Tuesday, September 11, 2007

The Five Biggest White Paper Mistakes

White papers are a great way to convey thought leadership, solve customer problems and create interest for marketing programs. But many companies make some basic mistakes when writing a white paper. Here are the five we see most often:

1. Overselling: A white paper may be part of your marketing program, but its first goal is to educate or inform. If you try to oversell, you will likely lose credibility and the opportunity to make a sale later in the sales cycle. Sure, you can mention your product or service, but it should be primarily in the context of an example or a solution that can help solve the problem that your white paper has helped illuminate.

2. Give the conclusion first: Readers of white papers are just like everyone else: busy! Give them the findings on the first page. Then, spend the rest of the paper building the background and logic for that conclusion. Too many writers “keep their powder dry” until the middle or the end of the paper. Readership falls off dramatically from the first page to the last. Make sure the reader gets your key message(s) up front.

3. White papers don’t have to be just “black ink on white paper”: Use illustrations and diagrams to help make your point. Studies show that pictograms—the combination of words and pictures in an illustration or diagram—are one of the most effective methods of communication. And don’t forget to add an explanatory caption to these visuals. Make sure you tell the reader what the diagrammatical “take away” is. Don’t assume they will get it.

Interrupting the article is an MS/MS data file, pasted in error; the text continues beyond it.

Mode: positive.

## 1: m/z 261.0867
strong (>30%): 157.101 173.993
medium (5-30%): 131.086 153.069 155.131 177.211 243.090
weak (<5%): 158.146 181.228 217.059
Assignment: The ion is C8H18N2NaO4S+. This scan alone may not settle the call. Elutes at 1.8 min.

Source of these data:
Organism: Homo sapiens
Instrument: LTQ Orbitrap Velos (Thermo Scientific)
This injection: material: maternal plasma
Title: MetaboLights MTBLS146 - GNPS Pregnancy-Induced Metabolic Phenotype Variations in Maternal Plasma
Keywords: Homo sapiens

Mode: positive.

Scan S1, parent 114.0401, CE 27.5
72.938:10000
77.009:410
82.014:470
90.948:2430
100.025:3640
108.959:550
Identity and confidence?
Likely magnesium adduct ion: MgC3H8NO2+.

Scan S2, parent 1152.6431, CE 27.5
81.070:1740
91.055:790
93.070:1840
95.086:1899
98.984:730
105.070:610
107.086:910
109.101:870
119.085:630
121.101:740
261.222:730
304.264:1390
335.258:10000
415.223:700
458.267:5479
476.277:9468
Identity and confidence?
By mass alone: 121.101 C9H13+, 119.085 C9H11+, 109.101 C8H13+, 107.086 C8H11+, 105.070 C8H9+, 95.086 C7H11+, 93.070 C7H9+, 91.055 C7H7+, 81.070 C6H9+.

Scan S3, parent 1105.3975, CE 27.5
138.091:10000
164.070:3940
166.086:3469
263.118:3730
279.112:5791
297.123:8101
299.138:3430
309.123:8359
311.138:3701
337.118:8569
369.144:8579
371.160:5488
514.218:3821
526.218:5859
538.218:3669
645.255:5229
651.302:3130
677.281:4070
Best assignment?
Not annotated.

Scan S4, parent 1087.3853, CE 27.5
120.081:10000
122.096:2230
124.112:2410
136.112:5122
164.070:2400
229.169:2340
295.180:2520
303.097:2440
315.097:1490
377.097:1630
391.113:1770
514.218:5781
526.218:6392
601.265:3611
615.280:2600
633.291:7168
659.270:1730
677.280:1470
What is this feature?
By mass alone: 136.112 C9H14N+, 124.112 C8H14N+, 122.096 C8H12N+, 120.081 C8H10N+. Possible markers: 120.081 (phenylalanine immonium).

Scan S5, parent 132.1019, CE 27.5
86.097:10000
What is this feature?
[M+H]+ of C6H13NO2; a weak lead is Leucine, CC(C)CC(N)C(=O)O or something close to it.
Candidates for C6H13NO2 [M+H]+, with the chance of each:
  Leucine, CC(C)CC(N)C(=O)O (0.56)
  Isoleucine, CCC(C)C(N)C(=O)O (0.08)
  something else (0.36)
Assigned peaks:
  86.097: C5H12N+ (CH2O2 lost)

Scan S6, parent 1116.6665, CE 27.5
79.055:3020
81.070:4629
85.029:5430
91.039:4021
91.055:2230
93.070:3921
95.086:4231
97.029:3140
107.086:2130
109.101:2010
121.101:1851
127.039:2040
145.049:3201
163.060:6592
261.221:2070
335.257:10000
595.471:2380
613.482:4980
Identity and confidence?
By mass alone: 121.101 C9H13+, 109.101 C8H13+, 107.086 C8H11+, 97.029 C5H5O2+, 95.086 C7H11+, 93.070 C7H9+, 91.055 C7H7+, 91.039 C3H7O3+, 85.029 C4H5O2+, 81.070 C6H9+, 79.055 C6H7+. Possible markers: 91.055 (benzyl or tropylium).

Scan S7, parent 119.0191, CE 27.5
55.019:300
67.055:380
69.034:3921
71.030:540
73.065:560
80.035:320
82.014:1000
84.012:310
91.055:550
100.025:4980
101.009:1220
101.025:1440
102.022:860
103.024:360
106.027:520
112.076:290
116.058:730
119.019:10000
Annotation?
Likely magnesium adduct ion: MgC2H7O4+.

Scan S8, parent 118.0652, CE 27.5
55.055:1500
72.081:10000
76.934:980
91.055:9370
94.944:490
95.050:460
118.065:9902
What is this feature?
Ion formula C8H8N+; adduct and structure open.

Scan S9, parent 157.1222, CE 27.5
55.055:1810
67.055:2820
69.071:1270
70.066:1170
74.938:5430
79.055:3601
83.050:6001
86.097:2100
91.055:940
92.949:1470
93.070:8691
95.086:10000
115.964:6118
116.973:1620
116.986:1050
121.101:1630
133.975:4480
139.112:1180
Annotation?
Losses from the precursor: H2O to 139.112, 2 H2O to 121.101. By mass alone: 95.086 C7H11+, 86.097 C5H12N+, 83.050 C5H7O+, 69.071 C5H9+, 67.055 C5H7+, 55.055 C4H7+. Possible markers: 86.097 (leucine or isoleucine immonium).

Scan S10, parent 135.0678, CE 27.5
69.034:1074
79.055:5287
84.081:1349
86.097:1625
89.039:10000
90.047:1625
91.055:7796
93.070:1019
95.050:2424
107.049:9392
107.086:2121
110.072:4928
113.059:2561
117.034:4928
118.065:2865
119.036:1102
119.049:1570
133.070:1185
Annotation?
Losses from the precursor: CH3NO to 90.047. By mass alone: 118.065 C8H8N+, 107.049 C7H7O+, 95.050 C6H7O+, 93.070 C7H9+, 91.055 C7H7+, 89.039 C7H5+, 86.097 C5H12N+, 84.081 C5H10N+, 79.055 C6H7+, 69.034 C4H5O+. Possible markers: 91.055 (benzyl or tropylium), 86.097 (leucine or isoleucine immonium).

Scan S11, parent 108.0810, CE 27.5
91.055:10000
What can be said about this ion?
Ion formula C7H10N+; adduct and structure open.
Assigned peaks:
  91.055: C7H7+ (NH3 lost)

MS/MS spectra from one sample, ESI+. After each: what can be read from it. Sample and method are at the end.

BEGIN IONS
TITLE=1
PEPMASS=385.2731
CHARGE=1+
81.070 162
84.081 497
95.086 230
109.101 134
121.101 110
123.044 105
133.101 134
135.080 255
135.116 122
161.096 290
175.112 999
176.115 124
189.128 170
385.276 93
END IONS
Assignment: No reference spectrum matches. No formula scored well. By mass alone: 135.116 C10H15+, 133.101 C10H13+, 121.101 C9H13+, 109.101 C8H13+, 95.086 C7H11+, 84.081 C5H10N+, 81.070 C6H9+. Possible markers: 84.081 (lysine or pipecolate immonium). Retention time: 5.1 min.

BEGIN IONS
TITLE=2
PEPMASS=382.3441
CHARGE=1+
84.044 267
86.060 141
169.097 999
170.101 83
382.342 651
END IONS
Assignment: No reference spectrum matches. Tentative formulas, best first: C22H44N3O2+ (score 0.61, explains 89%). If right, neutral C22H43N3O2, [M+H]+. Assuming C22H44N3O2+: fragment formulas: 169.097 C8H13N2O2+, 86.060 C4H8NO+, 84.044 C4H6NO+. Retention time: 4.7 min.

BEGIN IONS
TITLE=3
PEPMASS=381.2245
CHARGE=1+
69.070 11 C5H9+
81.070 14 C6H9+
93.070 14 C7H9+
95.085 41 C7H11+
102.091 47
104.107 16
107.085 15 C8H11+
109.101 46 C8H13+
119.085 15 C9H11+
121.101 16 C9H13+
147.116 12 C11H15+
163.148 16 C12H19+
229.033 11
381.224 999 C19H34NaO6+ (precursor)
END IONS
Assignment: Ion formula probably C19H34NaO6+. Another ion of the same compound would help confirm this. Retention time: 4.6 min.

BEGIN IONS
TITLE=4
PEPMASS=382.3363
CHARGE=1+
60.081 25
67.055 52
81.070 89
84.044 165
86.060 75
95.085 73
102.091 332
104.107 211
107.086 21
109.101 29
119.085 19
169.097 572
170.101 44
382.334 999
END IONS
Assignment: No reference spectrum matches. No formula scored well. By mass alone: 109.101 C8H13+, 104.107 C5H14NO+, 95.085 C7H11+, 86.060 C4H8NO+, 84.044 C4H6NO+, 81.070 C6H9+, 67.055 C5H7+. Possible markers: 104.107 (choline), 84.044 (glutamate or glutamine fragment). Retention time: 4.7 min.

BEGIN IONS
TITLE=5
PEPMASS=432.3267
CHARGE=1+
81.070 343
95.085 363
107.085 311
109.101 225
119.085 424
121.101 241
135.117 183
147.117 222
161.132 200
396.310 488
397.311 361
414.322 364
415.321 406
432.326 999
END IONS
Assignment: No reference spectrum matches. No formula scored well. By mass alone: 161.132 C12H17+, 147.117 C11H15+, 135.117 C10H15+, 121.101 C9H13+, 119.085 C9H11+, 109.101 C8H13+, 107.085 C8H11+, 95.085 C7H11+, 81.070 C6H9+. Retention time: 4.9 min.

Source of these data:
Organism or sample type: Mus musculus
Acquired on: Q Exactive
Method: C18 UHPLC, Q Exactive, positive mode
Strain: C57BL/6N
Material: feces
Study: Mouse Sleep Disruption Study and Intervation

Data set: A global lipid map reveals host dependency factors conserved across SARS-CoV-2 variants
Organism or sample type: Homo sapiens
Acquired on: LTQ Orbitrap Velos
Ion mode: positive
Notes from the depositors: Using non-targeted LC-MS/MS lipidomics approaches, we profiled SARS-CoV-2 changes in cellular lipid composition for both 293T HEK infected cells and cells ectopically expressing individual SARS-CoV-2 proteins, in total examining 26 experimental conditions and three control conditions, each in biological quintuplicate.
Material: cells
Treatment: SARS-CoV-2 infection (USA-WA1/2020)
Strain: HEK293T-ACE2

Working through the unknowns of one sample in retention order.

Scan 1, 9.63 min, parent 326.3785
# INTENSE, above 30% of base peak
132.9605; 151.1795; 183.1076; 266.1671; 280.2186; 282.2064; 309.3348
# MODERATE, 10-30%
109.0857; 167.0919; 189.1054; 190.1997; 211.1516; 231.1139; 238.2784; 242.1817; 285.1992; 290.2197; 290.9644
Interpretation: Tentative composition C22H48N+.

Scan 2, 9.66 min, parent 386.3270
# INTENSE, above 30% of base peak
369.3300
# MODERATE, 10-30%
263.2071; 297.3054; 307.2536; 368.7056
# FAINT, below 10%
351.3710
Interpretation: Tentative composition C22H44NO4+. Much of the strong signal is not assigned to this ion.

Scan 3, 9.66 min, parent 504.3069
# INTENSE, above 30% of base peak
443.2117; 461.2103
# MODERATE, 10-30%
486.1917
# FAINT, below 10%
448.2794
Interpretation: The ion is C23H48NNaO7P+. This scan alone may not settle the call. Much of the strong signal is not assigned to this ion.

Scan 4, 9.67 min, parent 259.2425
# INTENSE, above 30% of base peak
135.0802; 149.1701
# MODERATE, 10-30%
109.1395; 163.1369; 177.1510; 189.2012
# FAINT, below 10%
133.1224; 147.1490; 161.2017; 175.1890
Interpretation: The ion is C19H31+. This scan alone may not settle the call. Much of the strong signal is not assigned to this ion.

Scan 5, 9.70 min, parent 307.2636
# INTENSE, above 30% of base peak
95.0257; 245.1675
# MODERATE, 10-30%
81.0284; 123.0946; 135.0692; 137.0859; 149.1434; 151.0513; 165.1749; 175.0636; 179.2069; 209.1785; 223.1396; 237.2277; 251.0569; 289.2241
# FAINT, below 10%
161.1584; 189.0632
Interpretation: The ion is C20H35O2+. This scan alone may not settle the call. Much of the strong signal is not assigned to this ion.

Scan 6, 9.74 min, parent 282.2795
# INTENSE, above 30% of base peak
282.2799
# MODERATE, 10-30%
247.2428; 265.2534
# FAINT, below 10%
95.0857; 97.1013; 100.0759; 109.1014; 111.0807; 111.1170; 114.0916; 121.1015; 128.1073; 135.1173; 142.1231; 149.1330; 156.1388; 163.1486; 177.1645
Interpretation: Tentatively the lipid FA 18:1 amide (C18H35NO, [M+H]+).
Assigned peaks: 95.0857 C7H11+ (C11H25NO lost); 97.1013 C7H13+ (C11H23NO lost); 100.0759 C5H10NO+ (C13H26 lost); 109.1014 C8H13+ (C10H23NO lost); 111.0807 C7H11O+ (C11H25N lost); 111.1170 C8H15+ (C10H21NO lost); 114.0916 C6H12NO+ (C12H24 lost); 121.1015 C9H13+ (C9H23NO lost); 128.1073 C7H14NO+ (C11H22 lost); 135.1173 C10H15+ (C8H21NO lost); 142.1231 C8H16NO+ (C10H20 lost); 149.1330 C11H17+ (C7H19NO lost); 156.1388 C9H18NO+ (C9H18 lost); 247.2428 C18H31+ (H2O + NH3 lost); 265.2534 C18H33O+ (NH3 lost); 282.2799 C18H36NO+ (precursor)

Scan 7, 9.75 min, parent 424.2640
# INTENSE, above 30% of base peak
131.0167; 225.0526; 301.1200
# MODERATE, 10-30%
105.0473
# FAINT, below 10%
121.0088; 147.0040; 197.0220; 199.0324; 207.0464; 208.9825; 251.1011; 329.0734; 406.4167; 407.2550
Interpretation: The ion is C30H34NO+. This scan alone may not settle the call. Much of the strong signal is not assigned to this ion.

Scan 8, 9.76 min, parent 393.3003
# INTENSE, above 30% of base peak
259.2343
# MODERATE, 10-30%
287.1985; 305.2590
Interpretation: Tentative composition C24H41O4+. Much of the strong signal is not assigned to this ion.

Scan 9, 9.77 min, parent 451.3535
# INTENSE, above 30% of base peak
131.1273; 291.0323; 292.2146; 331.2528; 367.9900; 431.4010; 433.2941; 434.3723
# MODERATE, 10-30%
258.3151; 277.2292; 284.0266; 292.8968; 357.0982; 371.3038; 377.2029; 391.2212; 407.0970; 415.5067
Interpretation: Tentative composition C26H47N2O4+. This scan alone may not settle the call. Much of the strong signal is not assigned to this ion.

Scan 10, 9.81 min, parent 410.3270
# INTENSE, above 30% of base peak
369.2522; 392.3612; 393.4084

4. Two columns are too risky: If your white paper will be read from a computer screen, don’t format it in two columns. You may like the two column look when the document is printed, but it forces the electronic reader to scroll back up and then down the page again—twice per page. That’s a sure-fire way to lose them.

5. Have someone else say it for you: Research by KnowledgeStorm and others shows that third-party quotes and research from analysts, journalists and other informed sources carry a lot of weight with readers. Use this information as much as you can. Put it in callout boxes and footnotes as needed. Make sure it stands out.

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